Thank you, Grande, for your kind introduction. I want to echo the Deputy Attorney's General's praise for the outstanding work that you and your team at CRS have been doing across the country to address racial and ethnic tension and prevent and respond to hate incidents, including those targeting the Sikh community. So thank you for your commitment and dedication to that important work.
It is a privilege to be with the Deputy Attorney General, CRS, and all of you here this morning. I think Deputy Attorney General Cole said it well so I'll be very brief. While the tragedy of Oak Creek remains fresh in our minds and an ache in our hearts, what brings us together this morning -- what binds us together in the common cause of understanding, of inclusion, of compassion -- is something more.
It's a belief we can rebut hatred and intolerance with understanding and respect; a belief that those who seek to divide us can be met with our united front to extinguish hate and cultivate peace. And we can use forums like the cultural competency training being previewed today to help law enforcement, local officials, and non-Sikh communities to promote understanding and to truly do justice.
Importantly, much of the value of the training stems from the input and contributions many of you made in developing it. So, I want to echo Director Lum’s gratitude and thank you for your invaluable perspectives. We hope the training will inspire even broader collaborations in communities across the nation and forge lasting partnerships among law enforcement, elected officials, non-Sikh communities, and their Sikh neighbors.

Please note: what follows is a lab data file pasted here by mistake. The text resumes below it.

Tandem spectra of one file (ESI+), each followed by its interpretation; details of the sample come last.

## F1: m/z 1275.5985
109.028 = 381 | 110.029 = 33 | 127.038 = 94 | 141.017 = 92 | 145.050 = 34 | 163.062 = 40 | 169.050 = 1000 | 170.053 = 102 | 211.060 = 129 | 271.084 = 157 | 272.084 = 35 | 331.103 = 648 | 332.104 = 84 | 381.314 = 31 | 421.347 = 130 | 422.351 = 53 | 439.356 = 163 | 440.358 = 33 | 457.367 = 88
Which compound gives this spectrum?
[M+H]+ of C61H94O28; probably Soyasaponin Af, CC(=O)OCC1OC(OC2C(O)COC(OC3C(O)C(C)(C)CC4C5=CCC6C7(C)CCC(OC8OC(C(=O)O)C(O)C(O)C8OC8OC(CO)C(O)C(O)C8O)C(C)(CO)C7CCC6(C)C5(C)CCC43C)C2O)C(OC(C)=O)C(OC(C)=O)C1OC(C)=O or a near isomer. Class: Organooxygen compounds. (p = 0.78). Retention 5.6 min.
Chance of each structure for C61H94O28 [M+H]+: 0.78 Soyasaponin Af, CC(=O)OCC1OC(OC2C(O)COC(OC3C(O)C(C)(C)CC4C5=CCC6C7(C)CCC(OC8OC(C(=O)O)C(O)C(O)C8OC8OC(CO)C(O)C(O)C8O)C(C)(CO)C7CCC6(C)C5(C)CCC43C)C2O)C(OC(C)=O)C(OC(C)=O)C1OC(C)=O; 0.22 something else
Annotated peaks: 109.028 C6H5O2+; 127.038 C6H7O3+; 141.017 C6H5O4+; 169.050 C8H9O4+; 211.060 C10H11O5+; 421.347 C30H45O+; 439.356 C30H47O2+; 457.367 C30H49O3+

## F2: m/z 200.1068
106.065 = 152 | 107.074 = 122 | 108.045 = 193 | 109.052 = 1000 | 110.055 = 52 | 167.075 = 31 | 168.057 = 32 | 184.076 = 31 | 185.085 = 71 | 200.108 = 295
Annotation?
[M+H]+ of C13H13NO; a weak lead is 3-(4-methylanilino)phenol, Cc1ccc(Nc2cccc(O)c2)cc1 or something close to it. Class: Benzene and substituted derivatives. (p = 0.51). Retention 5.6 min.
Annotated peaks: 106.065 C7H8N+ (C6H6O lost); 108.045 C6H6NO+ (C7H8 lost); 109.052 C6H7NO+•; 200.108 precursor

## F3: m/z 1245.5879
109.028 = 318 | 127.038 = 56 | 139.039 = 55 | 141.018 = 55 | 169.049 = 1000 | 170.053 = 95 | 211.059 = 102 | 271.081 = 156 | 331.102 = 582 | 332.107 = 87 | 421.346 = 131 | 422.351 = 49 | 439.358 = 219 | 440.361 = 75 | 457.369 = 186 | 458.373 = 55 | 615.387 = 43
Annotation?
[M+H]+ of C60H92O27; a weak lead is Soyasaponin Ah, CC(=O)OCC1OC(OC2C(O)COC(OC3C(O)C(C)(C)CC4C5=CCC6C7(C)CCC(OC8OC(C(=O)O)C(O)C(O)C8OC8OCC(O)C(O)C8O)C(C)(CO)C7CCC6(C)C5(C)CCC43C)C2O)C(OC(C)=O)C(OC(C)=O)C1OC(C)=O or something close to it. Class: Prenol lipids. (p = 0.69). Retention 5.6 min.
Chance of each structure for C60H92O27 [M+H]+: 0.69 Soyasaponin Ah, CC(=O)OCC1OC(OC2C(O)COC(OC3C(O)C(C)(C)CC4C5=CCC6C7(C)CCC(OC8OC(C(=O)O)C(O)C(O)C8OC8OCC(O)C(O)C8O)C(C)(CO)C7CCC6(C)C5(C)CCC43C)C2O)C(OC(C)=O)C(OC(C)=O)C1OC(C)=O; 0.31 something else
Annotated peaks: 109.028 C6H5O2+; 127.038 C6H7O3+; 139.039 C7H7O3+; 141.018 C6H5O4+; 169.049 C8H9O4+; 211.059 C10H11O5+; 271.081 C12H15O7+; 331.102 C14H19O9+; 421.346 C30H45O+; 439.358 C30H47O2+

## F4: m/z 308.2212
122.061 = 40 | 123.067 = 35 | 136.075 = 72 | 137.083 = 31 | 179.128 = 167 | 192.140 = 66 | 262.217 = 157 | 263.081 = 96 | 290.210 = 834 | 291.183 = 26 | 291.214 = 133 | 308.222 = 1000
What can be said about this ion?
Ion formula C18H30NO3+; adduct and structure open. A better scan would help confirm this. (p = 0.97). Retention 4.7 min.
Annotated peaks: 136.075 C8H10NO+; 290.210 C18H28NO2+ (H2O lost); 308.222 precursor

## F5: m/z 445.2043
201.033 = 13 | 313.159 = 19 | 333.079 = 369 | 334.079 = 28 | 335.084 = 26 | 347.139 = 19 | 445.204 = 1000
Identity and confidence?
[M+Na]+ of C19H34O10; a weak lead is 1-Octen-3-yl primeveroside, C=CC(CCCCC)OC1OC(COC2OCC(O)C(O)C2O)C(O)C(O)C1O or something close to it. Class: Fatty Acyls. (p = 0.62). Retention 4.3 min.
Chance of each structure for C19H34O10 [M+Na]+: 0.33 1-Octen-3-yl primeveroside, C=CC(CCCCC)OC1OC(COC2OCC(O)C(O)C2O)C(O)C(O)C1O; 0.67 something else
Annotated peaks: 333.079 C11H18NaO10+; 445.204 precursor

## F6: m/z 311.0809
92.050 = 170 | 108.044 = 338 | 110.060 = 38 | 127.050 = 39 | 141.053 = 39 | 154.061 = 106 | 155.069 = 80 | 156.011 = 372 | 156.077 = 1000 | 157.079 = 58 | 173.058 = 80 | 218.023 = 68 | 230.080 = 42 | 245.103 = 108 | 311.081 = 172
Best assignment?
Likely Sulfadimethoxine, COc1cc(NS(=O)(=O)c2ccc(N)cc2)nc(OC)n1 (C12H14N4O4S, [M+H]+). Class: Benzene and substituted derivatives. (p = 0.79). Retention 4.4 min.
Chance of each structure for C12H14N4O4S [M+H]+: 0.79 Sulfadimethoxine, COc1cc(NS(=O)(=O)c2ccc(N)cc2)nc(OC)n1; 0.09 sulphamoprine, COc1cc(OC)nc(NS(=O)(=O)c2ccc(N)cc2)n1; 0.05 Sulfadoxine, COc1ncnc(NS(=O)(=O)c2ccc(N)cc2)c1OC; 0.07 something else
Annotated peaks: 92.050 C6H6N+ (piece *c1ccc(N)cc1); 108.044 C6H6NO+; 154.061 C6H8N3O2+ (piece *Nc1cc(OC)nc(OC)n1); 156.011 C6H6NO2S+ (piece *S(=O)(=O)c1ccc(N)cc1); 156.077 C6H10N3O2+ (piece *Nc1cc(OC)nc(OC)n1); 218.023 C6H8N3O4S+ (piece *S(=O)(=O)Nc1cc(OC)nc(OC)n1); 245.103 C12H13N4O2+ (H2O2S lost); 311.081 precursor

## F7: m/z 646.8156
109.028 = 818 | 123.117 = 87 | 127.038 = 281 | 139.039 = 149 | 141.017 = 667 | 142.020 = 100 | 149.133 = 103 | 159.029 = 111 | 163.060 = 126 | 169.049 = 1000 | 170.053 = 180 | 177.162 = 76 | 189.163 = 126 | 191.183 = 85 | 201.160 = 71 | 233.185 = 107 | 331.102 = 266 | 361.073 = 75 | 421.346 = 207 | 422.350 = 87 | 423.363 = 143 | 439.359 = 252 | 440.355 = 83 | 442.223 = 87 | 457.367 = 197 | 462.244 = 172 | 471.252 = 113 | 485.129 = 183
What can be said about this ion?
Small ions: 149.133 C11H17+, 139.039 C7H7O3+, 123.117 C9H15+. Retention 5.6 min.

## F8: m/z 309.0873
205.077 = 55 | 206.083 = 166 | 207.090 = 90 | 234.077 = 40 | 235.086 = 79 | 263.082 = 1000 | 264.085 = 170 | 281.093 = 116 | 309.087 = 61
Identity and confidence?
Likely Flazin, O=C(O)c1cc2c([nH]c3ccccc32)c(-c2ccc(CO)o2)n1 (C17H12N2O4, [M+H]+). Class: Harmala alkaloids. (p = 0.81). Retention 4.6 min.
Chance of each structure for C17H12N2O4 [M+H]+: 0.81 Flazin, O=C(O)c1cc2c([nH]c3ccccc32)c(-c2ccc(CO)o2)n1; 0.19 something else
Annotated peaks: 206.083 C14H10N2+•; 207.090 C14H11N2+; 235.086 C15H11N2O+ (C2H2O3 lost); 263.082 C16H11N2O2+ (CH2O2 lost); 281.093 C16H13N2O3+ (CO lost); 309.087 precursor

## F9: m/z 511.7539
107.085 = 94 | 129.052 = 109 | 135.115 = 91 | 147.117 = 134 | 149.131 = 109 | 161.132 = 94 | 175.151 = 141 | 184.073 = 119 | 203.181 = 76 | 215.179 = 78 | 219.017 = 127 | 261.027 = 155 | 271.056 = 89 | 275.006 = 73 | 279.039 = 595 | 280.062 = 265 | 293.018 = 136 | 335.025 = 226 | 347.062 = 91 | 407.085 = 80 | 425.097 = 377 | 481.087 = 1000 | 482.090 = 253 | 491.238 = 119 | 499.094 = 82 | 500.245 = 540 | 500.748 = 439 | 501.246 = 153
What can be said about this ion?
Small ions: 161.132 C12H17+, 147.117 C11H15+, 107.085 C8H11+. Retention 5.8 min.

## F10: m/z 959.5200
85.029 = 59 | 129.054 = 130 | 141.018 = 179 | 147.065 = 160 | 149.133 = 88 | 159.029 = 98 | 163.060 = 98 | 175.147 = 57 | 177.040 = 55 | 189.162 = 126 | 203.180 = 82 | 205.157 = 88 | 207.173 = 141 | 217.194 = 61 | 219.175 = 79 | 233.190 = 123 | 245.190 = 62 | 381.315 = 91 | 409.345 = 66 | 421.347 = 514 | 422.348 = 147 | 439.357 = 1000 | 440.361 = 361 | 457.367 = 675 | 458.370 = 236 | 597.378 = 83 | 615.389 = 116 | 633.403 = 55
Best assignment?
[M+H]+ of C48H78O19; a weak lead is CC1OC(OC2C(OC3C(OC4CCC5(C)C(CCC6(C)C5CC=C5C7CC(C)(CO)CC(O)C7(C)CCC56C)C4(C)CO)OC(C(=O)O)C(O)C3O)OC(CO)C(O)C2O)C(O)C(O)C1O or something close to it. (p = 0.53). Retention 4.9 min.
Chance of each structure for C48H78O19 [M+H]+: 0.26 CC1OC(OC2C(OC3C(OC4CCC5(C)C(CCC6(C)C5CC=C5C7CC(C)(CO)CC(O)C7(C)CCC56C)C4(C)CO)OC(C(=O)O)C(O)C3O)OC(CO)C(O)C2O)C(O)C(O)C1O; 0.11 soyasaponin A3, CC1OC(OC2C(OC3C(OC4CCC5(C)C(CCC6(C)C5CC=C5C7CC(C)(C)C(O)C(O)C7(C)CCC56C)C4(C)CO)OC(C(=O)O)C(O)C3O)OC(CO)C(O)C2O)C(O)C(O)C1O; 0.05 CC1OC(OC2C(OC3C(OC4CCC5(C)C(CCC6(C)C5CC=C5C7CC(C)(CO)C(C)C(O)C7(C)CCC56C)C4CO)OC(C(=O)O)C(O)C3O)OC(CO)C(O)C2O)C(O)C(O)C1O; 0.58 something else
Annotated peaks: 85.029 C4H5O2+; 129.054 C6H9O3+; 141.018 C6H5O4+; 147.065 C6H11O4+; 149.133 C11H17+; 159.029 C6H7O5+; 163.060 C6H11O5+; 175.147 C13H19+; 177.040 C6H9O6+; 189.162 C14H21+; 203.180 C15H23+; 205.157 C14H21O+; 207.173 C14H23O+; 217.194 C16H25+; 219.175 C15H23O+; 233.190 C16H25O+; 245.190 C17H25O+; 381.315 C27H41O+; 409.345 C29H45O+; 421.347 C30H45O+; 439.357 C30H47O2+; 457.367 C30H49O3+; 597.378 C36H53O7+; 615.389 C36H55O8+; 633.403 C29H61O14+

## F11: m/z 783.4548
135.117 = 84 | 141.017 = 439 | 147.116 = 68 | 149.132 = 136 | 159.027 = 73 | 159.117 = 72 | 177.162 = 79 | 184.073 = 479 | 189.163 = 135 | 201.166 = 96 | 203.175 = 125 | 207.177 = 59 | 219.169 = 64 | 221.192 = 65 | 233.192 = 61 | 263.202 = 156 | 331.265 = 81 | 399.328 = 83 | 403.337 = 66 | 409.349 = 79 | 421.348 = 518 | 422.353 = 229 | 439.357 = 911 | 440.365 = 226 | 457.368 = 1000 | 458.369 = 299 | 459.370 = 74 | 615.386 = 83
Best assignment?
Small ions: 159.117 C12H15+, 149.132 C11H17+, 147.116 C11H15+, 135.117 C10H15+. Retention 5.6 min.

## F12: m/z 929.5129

Deputy Attorney General Cole spoke about the Nation's oldest gurdwara in Stockton, California. My hometown is San Jose, California, and there, as you may know, we have a beautiful gurdwara -- Sikh Gurdwara Sahib. It's the largest gurdwara in North America and I've had the great privilege of visiting that temple on more than one occasion.
And every time I visit, I am struck not just by the breathtaking beauty of the architecture -- although it is beautiful -- or the impressive golden dome and surrounding cupolas -- although they are impressive. What always strikes me is not just the structure but the people: those who congregate at the temple. They are Sikh, but not just Sikh; they are people of all faiths, of all ethnicities, of all races and backgrounds.
At that temple you will see the diversity of the San Francisco Bay Area, all there together. Worshipping in the Prayer Hall. Gathering in the Community Kitchen. Their welcome presence at that gurdwara embodies the principle of universality; that none is a stranger and no one an enemy.
That is the spirit in which we come together this morning. It's a spirit that I know we all share, and that common commitment will be the foundation of our success in this shared endeavor.